Kirkus: "At last—an engaging story that brings alive the term 'women's suffrage' to young readers. . . . [A] sparkling account."
The Horn Book: "An appealing sample of the resourcefulness of women faced with the bullheadedness of some men."
School Library Journal: “Starting in 1869, two sisters from Glastonbury, CT, protested against taxation without representation. Female property owners were not allowed to vote or speak in town meetings, yet were taxed at a higher rate than their male counterparts. When Abby and Julia Smith refused to pay, their prized cows were seized. The story about these smart and resourceful women is laced with humor as the cows go back and forth….”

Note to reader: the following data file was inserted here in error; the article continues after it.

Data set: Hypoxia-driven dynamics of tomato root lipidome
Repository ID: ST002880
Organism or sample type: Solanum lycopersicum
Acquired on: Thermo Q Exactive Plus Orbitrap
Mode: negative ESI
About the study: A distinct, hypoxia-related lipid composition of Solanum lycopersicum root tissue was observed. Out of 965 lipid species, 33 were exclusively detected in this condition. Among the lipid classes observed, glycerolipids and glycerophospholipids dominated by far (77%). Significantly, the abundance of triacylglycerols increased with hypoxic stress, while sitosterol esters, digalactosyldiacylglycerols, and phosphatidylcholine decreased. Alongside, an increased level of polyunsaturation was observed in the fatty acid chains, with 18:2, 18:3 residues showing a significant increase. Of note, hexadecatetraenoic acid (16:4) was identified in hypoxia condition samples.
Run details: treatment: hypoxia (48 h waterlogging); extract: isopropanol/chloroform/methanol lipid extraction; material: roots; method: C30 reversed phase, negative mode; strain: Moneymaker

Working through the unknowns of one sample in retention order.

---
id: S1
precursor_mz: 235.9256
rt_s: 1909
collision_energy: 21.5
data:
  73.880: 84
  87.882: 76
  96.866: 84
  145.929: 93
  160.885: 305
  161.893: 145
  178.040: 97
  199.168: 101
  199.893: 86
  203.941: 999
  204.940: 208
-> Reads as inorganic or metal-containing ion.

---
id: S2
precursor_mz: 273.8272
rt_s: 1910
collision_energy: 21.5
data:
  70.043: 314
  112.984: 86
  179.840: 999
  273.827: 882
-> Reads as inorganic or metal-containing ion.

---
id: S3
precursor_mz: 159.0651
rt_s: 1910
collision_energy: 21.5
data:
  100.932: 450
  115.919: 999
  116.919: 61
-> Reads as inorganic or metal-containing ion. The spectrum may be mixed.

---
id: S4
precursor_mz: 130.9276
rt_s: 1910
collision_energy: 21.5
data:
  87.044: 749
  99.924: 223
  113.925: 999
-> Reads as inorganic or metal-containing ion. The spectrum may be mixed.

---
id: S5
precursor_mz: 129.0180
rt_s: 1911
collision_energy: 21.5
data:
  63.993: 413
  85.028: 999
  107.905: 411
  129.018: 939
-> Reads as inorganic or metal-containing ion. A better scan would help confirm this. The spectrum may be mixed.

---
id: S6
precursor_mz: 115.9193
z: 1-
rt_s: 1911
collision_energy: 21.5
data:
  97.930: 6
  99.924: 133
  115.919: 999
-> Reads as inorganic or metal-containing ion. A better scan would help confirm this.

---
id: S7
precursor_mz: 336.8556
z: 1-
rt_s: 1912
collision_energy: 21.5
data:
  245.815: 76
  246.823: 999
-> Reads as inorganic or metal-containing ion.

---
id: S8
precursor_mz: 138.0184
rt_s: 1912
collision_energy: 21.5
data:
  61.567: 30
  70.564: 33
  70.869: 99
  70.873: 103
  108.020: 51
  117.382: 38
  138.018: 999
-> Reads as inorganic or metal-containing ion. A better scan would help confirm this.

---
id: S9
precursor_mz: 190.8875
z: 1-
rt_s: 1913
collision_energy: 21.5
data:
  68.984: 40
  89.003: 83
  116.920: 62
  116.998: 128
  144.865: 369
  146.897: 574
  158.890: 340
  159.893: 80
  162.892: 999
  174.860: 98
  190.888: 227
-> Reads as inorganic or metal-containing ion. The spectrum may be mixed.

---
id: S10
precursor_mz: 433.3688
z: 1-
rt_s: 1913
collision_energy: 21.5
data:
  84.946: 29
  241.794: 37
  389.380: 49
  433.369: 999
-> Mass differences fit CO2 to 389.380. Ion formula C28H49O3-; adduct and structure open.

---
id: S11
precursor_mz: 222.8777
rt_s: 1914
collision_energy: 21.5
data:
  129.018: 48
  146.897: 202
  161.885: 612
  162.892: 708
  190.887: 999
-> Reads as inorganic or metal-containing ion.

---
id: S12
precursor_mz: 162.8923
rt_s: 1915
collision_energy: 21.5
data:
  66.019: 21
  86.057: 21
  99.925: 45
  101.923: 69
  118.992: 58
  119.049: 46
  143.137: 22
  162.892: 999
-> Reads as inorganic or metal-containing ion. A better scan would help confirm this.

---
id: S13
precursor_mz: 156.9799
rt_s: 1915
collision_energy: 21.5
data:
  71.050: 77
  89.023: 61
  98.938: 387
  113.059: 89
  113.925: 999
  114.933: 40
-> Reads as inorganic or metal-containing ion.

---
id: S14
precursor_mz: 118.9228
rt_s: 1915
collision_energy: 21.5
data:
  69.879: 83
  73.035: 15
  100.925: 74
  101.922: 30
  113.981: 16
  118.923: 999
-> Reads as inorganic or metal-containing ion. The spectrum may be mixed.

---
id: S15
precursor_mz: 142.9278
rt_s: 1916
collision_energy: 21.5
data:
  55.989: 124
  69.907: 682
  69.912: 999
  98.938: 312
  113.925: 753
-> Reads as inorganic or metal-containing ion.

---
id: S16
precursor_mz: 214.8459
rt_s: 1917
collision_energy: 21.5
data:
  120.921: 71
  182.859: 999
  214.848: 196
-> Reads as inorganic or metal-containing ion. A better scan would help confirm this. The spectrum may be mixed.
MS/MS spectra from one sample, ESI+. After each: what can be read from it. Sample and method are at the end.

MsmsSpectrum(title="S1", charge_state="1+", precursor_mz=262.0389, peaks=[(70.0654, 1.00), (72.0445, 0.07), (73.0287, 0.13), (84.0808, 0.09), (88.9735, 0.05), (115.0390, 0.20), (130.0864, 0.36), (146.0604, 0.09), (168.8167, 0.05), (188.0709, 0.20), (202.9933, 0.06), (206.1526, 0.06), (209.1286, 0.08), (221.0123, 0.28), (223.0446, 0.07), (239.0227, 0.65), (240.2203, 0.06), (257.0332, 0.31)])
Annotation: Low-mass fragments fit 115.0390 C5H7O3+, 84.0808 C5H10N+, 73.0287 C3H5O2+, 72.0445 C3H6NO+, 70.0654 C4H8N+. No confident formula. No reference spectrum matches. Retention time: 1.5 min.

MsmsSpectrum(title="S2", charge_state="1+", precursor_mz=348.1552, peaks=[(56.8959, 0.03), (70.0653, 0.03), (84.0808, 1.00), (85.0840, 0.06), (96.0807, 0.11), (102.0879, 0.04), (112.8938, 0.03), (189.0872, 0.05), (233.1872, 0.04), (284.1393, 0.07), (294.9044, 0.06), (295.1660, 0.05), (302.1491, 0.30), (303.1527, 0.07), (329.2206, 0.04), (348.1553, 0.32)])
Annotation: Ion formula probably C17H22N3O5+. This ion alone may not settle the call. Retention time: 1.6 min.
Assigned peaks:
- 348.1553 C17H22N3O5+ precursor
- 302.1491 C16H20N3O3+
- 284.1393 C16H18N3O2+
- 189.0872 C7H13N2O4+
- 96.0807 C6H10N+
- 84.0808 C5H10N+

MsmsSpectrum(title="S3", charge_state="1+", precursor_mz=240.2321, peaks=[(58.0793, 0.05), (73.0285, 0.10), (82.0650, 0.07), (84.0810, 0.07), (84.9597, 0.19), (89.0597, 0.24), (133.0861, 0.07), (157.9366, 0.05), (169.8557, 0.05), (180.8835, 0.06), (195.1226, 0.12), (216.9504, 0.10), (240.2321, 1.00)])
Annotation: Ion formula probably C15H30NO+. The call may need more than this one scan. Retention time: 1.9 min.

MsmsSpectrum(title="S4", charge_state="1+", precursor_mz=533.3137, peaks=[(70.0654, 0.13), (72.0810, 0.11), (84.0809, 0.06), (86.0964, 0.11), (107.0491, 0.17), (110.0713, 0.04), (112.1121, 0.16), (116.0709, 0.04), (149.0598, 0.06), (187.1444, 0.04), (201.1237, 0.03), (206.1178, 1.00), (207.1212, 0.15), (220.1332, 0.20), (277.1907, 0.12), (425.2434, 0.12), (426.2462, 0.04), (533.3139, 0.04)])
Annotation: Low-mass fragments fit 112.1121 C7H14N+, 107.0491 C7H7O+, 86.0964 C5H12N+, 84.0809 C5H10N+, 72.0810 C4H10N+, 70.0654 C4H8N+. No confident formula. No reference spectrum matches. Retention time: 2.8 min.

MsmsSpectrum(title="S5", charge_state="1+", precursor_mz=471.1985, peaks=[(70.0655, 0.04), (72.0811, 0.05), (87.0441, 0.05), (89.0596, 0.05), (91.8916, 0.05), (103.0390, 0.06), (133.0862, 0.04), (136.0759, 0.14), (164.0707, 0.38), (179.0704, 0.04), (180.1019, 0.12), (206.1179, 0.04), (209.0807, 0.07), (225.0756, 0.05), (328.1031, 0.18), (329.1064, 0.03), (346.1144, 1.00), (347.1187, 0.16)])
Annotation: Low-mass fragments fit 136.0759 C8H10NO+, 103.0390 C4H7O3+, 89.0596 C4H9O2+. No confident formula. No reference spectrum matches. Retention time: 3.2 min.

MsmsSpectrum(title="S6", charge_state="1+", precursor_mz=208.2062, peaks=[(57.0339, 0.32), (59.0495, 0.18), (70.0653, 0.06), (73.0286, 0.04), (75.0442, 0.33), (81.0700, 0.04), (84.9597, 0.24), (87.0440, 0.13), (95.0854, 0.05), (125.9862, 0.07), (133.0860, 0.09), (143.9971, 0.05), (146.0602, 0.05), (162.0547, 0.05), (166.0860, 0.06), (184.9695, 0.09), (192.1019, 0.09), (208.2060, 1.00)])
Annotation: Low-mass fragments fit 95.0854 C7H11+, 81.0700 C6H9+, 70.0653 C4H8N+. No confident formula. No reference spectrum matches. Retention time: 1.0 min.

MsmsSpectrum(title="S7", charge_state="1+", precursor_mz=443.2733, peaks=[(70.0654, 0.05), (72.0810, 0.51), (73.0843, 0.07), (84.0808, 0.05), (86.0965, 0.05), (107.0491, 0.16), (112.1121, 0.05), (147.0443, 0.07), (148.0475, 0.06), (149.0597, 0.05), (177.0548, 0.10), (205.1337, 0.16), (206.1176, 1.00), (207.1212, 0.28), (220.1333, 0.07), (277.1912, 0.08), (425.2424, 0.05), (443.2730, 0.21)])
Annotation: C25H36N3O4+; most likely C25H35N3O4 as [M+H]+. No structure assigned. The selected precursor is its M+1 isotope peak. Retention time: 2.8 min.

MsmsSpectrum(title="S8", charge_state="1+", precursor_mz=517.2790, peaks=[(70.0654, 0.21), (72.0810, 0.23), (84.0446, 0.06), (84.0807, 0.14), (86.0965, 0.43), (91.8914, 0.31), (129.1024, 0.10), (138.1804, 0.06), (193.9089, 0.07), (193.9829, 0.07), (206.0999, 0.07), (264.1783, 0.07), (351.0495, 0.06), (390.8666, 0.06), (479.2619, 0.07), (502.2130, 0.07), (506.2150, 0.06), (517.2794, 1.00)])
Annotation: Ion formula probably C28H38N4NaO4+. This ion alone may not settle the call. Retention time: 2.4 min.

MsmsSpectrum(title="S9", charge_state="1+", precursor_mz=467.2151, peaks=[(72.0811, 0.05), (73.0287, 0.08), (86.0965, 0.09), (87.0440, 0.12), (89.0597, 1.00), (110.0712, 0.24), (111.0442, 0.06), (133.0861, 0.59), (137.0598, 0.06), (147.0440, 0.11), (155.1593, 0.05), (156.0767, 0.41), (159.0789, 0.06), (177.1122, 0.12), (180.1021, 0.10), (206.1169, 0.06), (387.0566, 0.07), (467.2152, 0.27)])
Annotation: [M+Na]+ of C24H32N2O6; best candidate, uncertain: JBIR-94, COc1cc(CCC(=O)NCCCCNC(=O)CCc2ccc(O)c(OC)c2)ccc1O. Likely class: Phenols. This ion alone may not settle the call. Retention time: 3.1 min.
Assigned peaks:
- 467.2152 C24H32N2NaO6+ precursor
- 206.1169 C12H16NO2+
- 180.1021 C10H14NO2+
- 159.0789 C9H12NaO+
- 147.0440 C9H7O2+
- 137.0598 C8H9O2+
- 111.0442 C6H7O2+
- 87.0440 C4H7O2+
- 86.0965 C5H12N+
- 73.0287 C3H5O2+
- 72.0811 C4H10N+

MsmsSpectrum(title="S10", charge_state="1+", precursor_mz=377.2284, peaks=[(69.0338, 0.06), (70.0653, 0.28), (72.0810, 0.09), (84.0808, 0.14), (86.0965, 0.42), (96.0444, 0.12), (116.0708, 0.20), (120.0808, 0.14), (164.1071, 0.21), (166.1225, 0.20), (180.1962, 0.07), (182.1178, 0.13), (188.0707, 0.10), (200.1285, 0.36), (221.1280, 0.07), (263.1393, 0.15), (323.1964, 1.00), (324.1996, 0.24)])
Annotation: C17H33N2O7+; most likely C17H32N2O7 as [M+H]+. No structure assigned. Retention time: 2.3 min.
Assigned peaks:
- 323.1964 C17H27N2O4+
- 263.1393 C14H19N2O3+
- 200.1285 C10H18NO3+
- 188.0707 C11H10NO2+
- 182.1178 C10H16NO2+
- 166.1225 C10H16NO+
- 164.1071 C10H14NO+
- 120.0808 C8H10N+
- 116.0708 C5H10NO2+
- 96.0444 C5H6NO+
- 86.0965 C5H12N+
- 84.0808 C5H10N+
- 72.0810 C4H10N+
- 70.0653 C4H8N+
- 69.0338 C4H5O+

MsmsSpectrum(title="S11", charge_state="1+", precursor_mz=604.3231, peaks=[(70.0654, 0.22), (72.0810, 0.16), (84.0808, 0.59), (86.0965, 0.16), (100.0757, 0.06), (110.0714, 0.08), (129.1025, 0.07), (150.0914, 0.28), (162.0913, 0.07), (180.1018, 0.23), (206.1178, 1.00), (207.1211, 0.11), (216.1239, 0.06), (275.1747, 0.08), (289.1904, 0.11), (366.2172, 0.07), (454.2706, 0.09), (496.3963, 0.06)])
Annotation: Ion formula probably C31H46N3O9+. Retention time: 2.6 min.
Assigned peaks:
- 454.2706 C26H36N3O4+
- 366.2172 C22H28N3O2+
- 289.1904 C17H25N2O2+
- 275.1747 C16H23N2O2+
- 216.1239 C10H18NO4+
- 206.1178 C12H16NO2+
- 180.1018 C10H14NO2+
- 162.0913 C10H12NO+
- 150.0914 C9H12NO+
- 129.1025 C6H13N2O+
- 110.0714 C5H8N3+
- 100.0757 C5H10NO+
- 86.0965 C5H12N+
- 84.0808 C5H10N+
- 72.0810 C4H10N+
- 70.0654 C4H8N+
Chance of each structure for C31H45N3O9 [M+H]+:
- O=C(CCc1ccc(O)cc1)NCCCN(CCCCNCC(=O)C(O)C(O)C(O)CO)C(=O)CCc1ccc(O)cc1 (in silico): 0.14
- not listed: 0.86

Booklist: This title introduces the little-known story of two elderly sisters, Abby and Julia Smith, who fought against the taxation levied upon them as nonvoting citizens in nineteenth-century Connecticut. Their argument, that “taxation without representation” was just what Americans had revolted against one hundred years earlier, won them many supporters in their community and, eventually, the nation, but it barely affected their lawsuits with city fathers. The sisters’ beloved cows became pawns in the arguments, used as collateral and bargaining chips by both sides. The long text’s straightforward language, which includes the specific arithmetic of the conflict, may require some dramatic read-alouds to help draw children into the story. Caldecott Medalist McCully’s watercolor illustrations of the historical scenes enhance this account of a pivotal event in women’s long struggle for equality. Andrew Medlar